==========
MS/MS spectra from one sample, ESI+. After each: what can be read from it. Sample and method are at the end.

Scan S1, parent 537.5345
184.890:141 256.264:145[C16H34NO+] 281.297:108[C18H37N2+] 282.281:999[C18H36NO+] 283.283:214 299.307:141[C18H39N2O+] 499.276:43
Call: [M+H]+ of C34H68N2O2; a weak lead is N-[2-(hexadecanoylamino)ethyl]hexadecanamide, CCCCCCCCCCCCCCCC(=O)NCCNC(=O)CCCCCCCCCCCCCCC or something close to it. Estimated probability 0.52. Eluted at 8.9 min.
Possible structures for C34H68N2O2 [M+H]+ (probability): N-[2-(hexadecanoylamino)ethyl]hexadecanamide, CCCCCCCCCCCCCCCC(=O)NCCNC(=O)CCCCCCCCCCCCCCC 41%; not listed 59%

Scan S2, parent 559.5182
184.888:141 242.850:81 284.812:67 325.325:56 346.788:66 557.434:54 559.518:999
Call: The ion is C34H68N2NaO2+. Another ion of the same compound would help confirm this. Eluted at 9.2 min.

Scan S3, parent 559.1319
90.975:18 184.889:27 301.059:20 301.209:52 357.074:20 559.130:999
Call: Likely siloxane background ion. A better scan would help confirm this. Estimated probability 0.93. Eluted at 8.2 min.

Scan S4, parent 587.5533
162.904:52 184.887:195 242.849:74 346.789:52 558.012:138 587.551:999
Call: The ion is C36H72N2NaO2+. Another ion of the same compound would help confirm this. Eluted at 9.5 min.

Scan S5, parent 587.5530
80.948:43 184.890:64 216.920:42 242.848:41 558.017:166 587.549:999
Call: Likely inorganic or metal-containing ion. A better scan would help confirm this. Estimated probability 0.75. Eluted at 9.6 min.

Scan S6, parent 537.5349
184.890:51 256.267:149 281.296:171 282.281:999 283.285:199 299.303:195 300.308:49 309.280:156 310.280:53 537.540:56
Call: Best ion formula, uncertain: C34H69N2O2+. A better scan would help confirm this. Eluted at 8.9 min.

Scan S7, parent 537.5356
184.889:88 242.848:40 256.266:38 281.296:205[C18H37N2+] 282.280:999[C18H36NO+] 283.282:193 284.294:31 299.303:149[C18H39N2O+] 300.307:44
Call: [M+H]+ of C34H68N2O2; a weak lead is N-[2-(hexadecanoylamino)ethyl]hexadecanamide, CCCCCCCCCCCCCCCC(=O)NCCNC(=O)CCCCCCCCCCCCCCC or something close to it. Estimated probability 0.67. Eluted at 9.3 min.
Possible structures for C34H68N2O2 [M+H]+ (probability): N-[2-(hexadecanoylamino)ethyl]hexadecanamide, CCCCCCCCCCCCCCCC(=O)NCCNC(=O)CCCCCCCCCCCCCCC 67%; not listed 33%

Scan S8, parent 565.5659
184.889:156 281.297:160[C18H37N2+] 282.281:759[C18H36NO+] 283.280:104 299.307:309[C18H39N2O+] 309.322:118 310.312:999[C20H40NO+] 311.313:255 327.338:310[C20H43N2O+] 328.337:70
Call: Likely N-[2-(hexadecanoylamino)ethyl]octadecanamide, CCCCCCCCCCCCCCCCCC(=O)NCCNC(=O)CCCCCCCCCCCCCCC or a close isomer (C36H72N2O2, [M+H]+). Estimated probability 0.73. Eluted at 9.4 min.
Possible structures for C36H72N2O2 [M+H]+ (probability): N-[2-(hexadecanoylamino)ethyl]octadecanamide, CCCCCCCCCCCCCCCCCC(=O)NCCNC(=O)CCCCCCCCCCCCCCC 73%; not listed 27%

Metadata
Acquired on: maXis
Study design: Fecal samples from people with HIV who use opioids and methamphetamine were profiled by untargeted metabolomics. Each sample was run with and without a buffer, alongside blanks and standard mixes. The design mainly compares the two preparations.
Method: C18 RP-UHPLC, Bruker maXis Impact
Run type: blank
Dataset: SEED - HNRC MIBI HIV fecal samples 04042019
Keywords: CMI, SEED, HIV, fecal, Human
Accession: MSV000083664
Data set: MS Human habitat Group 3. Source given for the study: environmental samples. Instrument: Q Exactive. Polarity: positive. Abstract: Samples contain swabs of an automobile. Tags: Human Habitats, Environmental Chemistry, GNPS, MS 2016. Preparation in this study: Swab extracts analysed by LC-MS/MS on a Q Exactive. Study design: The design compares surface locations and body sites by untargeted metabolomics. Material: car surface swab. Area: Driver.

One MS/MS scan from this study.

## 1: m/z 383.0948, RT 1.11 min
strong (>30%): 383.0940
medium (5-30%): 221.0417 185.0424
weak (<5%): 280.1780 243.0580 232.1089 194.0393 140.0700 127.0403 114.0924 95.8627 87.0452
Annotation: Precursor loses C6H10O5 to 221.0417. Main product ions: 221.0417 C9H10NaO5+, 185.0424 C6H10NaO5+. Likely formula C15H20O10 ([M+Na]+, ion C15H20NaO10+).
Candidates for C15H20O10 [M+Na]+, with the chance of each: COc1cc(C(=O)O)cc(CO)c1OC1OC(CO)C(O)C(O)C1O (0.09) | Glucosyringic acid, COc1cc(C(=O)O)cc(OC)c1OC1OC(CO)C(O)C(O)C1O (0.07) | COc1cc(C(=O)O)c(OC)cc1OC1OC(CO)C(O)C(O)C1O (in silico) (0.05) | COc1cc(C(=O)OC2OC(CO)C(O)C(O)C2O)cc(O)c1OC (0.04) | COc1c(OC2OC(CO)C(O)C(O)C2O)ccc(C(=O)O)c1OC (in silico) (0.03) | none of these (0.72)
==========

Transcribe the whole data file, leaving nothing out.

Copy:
MS/MS spectra from one sample, ESI+. After each: what can be read from it. Sample and method are at the end.

Scan S1, parent 537.5345
184.890:141 256.264:145[C16H34NO+] 281.297:108[C18H37N2+] 282.281:999[C18H36NO+] 283.283:214 299.307:141[C18H39N2O+] 499.276:43
Call: [M+H]+ of C34H68N2O2; a weak lead is N-[2-(hexadecanoylamino)ethyl]hexadecanamide, CCCCCCCCCCCCCCCC(=O)NCCNC(=O)CCCCCCCCCCCCCCC or something close to it. Estimated probability 0.52. Eluted at 8.9 min.
Possible structures for C34H68N2O2 [M+H]+ (probability): N-[2-(hexadecanoylamino)ethyl]hexadecanamide, CCCCCCCCCCCCCCCC(=O)NCCNC(=O)CCCCCCCCCCCCCCC 41%; not listed 59%

Scan S2, parent 559.5182
184.888:141 242.850:81 284.812:67 325.325:56 346.788:66 557.434:54 559.518:999
Call: The ion is C34H68N2NaO2+. Another ion of the same compound would help confirm this. Eluted at 9.2 min.

Scan S3, parent 559.1319
90.975:18 184.889:27 301.059:20 301.209:52 357.074:20 559.130:999
Call: Likely siloxane background ion. A better scan would help confirm this. Estimated probability 0.93. Eluted at 8.2 min.

Scan S4, parent 587.5533
162.904:52 184.887:195 242.849:74 346.789:52 558.012:138 587.551:999
Call: The ion is C36H72N2NaO2+. Another ion of the same compound would help confirm this. Eluted at 9.5 min.

Scan S5, parent 587.5530
80.948:43 184.890:64 216.920:42 242.848:41 558.017:166 587.549:999
Call: Likely inorganic or metal-containing ion. A better scan would help confirm this. Estimated probability 0.75. Eluted at 9.6 min.

Scan S6, parent 537.5349
184.890:51 256.267:149 281.296:171 282.281:999 283.285:199 299.303:195 300.308:49 309.280:156 310.280:53 537.540:56
Call: Best ion formula, uncertain: C34H69N2O2+. A better scan would help confirm this. Eluted at 8.9 min.

Scan S7, parent 537.5356
184.889:88 242.848:40 256.266:38 281.296:205[C18H37N2+] 282.280:999[C18H36NO+] 283.282:193 284.294:31 299.303:149[C18H39N2O+] 300.307:44
Call: [M+H]+ of C34H68N2O2; a weak lead is N-[2-(hexadecanoylamino)ethyl]hexadecanamide, CCCCCCCCCCCCCCCC(=O)NCCNC(=O)CCCCCCCCCCCCCCC or something close to it. Estimated probability 0.67. Eluted at 9.3 min.
Possible structures for C34H68N2O2 [M+H]+ (probability): N-[2-(hexadecanoylamino)ethyl]hexadecanamide, CCCCCCCCCCCCCCCC(=O)NCCNC(=O)CCCCCCCCCCCCCCC 67%; not listed 33%

Scan S8, parent 565.5659
184.889:156 281.297:160[C18H37N2+] 282.281:759[C18H36NO+] 283.280:104 299.307:309[C18H39N2O+] 309.322:118 310.312:999[C20H40NO+] 311.313:255 327.338:310[C20H43N2O+] 328.337:70
Call: Likely N-[2-(hexadecanoylamino)ethyl]octadecanamide, CCCCCCCCCCCCCCCCCC(=O)NCCNC(=O)CCCCCCCCCCCCCCC or a close isomer (C36H72N2O2, [M+H]+). Estimated probability 0.73. Eluted at 9.4 min.
Possible structures for C36H72N2O2 [M+H]+ (probability): N-[2-(hexadecanoylamino)ethyl]octadecanamide, CCCCCCCCCCCCCCCCCC(=O)NCCNC(=O)CCCCCCCCCCCCCCC 73%; not listed 27%

Metadata
Acquired on: maXis
Study design: Fecal samples from people with HIV who use opioids and methamphetamine were profiled by untargeted metabolomics. Each sample was run with and without a buffer, alongside blanks and standard mixes. The design mainly compares the two preparations.
Method: C18 RP-UHPLC, Bruker maXis Impact
Run type: blank
Dataset: SEED - HNRC MIBI HIV fecal samples 04042019
Keywords: CMI, SEED, HIV, fecal, Human
Accession: MSV000083664
Data set: MS Human habitat Group 3. Source given for the study: environmental samples. Instrument: Q Exactive. Polarity: positive. Abstract: Samples contain swabs of an automobile. Tags: Human Habitats, Environmental Chemistry, GNPS, MS 2016. Preparation in this study: Swab extracts analysed by LC-MS/MS on a Q Exactive. Study design: The design compares surface locations and body sites by untargeted metabolomics. Material: car surface swab. Area: Driver.

One MS/MS scan from this study.

## 1: m/z 383.0948, RT 1.11 min
strong (>30%): 383.0940
medium (5-30%): 221.0417 185.0424
weak (<5%): 280.1780 243.0580 232.1089 194.0393 140.0700 127.0403 114.0924 95.8627 87.0452
Annotation: Precursor loses C6H10O5 to 221.0417. Main product ions: 221.0417 C9H10NaO5+, 185.0424 C6H10NaO5+. Likely formula C15H20O10 ([M+Na]+, ion C15H20NaO10+).
Candidates for C15H20O10 [M+Na]+, with the chance of each: COc1cc(C(=O)O)cc(CO)c1OC1OC(CO)C(O)C(O)C1O (0.09) | Glucosyringic acid, COc1cc(C(=O)O)cc(OC)c1OC1OC(CO)C(O)C(O)C1O (0.07) | COc1cc(C(=O)O)c(OC)cc1OC1OC(CO)C(O)C(O)C1O (in silico) (0.05) | COc1cc(C(=O)OC2OC(CO)C(O)C(O)C2O)cc(O)c1OC (0.04) | COc1c(OC2OC(CO)C(O)C(O)C2O)ccc(C(=O)O)c1OC (in silico) (0.03) | none of these (0.72)